I’ve generally found The Hill‘s coverage of Mitt to be snarky.  This one is no exception as it uses the phrase “makes nice” in the headline and calls Mitt’s positive comments about Giuliani at last week’s Mackinac Republican Leadership Conference “gratuitous.”  The writer, is trying to push the meme that Mitt is some sort of glad handing snake oil salesman-type who will say anything to get ahead.

I don’t deny that in politics, all things are political, but at its essence, glad handing is about insincere and hypocritical praise and it hardly seems insincere or hypocritical to highlight Rudy’s obvious success at turning NYC around in the context of discussing the city of Detroit’s huge problems.

As Mitt’s efforts for 2012 gear up, we should expect more of this from the press, so get ready.  In any case, as your one stop shop for all things Romney, click here to read the article.

Governor Romney understands the Jihadist threat

On the 8th anniversary of the 9/11 attacks, I thought it would be informative to see what Governor Romney had to say about the Jihadist threat during his last campaign. I’ve quoted it below from his “Strategy for a Stronger America” policy statement (emphasis mine). Not surprisingly, he was spot on, and continues to have a clear understanding of what we are up against.

CHALLENGE: Jihadism – violent, radical, fundamental Islam – is this century’s nightmare. It follows the same dark path as last century’s nightmares: fascism and Soviet communism.

Many still fail to comprehend the extent of the threat posed by radical Islam, specifically by those extremists who promote violent Jihad against the United States and the universal values Americans espouse. Yet the Jihad has been with us for some time.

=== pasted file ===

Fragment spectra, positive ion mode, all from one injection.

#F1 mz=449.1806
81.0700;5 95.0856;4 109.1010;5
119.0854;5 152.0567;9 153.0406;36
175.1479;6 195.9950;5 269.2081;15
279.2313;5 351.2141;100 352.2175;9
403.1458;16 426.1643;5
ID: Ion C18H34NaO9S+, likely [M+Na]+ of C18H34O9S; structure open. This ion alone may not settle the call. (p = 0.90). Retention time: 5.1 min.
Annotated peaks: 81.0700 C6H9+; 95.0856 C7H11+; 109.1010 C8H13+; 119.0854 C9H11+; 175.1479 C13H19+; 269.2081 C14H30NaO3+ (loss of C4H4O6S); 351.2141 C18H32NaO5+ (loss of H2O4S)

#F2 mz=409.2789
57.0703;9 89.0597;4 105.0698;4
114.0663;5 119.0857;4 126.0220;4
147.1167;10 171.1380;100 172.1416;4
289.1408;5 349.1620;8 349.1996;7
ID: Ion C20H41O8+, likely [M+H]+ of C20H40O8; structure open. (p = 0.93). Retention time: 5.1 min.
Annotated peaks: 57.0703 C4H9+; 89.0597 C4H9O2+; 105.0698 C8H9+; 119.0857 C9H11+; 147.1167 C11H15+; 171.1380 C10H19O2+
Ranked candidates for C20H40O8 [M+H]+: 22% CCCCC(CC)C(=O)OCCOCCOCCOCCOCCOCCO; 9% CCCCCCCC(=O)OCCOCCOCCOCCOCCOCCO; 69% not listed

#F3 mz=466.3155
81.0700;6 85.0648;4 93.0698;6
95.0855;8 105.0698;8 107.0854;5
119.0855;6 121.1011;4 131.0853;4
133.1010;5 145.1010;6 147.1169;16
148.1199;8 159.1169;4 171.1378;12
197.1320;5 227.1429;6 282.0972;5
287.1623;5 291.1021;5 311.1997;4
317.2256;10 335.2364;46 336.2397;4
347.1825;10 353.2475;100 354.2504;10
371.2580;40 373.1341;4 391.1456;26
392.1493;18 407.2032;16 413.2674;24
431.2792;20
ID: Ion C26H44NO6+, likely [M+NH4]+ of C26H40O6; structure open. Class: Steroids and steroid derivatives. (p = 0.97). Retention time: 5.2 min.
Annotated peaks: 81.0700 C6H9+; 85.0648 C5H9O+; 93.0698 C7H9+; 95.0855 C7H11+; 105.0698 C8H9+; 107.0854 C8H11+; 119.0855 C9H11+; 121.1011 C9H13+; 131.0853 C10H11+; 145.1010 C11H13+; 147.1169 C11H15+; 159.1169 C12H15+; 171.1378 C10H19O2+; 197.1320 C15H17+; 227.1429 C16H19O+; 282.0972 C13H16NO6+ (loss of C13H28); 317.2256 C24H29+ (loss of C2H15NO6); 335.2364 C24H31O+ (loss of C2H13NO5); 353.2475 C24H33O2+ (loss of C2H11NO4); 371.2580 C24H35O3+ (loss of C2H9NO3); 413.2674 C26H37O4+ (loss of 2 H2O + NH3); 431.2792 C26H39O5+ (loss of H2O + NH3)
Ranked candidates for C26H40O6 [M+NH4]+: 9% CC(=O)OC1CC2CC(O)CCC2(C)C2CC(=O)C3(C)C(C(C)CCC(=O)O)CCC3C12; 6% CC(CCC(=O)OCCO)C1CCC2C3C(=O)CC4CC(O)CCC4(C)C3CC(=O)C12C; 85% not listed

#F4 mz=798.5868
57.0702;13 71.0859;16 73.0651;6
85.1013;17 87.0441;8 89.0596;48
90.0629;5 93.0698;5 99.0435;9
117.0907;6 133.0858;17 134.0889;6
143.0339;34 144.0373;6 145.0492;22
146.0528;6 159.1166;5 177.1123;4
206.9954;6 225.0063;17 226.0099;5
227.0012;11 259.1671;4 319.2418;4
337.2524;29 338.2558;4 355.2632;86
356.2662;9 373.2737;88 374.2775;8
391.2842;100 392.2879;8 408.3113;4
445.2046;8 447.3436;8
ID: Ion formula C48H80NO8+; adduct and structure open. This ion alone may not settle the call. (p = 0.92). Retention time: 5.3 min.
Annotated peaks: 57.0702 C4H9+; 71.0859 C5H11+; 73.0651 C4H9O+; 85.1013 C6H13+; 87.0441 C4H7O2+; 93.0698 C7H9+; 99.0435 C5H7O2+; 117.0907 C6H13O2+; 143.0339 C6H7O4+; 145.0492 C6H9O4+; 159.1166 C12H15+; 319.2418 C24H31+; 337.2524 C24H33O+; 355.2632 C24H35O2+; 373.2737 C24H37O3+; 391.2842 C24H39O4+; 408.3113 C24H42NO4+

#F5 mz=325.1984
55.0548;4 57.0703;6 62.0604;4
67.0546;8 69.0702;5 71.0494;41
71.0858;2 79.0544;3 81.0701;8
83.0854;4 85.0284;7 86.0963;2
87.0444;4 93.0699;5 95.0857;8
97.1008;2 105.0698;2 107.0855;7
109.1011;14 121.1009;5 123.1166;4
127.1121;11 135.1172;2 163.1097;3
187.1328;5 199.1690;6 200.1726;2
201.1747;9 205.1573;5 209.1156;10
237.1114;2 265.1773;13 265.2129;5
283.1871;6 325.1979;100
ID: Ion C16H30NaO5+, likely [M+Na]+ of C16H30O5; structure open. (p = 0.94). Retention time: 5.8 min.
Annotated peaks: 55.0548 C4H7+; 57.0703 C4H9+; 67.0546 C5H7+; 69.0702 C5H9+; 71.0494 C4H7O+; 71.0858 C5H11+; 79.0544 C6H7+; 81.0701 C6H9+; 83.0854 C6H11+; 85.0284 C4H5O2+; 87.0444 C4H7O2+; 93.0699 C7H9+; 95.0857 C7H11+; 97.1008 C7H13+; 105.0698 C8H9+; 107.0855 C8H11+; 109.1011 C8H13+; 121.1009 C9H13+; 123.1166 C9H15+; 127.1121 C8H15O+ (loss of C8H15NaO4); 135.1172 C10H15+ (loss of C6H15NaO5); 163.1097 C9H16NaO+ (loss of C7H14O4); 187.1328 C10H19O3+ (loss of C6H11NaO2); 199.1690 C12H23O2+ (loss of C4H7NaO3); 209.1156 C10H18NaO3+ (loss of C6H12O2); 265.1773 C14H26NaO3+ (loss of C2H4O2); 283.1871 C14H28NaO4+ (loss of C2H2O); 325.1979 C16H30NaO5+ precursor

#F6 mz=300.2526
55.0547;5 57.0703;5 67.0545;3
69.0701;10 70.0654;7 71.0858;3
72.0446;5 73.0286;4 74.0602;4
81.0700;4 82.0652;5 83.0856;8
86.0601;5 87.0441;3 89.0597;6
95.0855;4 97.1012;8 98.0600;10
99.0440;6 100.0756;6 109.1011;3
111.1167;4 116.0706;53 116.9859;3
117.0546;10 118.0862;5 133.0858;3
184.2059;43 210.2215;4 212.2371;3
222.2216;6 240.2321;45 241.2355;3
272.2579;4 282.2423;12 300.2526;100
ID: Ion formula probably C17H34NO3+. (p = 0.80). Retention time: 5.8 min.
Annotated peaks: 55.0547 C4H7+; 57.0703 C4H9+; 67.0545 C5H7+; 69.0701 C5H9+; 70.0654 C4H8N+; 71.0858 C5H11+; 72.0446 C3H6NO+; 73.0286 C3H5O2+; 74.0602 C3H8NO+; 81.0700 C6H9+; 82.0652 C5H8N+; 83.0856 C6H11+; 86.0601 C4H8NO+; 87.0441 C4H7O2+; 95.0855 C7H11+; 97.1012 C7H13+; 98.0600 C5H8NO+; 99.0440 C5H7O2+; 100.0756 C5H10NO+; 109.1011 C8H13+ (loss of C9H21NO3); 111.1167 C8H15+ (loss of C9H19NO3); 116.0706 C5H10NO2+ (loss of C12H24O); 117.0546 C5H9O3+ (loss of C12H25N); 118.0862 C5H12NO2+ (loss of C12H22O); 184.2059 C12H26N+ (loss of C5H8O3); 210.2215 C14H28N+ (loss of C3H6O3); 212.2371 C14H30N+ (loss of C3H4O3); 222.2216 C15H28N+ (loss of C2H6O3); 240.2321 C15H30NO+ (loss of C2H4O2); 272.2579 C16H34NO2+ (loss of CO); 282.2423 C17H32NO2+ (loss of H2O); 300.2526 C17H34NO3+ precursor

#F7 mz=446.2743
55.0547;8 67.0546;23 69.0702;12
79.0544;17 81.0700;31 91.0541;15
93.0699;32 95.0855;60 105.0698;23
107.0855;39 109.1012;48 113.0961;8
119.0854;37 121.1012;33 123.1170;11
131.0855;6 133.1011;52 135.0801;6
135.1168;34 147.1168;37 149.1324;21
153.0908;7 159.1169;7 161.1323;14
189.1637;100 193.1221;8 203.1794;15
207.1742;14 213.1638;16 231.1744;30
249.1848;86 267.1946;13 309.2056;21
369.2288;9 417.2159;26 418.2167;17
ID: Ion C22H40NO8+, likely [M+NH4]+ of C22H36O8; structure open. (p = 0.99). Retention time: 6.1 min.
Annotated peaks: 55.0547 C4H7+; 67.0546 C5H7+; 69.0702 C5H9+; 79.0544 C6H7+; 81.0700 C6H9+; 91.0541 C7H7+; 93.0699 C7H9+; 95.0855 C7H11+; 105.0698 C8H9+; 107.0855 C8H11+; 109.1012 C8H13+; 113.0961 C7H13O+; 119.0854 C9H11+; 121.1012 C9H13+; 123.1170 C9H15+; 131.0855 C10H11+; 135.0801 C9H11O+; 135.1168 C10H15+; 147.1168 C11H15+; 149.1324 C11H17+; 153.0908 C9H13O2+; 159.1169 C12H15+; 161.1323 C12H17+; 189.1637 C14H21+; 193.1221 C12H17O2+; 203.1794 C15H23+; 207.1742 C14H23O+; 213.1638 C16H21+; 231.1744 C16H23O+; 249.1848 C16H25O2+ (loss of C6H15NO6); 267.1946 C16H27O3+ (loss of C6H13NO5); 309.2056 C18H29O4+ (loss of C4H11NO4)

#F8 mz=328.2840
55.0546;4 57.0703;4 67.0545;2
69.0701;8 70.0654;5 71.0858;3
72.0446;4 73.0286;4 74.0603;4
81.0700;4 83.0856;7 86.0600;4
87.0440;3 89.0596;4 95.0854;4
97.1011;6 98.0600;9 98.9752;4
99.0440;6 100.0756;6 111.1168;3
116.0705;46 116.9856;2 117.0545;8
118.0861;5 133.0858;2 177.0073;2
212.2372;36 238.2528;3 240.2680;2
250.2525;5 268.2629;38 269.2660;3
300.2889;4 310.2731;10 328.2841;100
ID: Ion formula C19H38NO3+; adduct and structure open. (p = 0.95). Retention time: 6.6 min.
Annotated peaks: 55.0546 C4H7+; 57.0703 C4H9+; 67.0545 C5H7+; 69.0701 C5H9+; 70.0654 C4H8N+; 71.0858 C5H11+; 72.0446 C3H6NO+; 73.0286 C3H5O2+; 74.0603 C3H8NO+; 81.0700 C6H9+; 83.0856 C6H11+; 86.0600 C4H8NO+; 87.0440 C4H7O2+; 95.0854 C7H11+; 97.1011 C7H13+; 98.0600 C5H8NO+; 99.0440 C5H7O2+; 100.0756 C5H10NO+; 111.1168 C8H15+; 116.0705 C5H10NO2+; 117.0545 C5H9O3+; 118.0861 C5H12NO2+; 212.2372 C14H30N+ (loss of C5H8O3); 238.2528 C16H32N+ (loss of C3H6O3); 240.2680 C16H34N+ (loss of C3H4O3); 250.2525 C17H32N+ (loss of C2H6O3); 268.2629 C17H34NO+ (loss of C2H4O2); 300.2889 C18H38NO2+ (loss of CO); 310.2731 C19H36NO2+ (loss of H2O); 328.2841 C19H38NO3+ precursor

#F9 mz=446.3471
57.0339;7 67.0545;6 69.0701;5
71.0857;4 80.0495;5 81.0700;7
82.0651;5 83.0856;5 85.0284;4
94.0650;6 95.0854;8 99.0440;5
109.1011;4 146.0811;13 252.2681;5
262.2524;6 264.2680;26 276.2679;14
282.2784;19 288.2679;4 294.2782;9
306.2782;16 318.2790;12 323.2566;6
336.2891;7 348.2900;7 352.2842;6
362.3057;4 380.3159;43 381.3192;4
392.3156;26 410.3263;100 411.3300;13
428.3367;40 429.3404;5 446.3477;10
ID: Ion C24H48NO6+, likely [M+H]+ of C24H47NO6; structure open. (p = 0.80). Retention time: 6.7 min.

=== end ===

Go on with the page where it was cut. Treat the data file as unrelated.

Radical Islam has one goal: to replace all modern Islamic states with a worldwide caliphate while destroying the United States and converting all nonbelievers, forcibly if necessary, to a fundamentalist form of Islam.

Merely closing our eyes and hoping that Jihadism will go away is not an acceptable solution. U.S. military action alone cannot change the hearts and minds of hundreds of millions of Muslims. In the end, only Muslims themselves can defeat the violent radicals. But we must work with them. The consequences of ignoring this threat – such as a radicalized Islamic actor possessing nuclear weapons – are simply unacceptable.

GOVERNOR ROMNEY: “Today, we face a new generation of challenges, globally and here at home.  We will do as Americans have always done: we will rise to the occasion.We have all that we need.We have technology, technology that would have been beyond the imagination of our grandparents.We have national wealth. And most important, we have the heart and passion of the American people – always the greatest source of our strength as a nation.” (Governor Mitt Romney, Remarks At The
George Herbert Walker Bush Presidential Library, 4/10/07)

GOVERNOR ROMNEY: “I think many of us still fail to comprehend the extent of the threat posed by radical Islam, by Jihad. Understandably, we focus on Afghanistan and Iraq. Our men and women are dying there.We think in terms of countries, because we faced countries in last century’s conflicts. But the Jihad is much broader than any one nation or nations. Jihad encompasses far more than the Israeli-Palestinian conflict. For radical Islam, there is an over-arching conflict and goal – replacing all modern Islamic states with a caliphate, destroying America, and conquering the world.”
(Governor Mitt Romney, Remarks At The George Herbert Walker Bush Presidential Library, 4/10/07)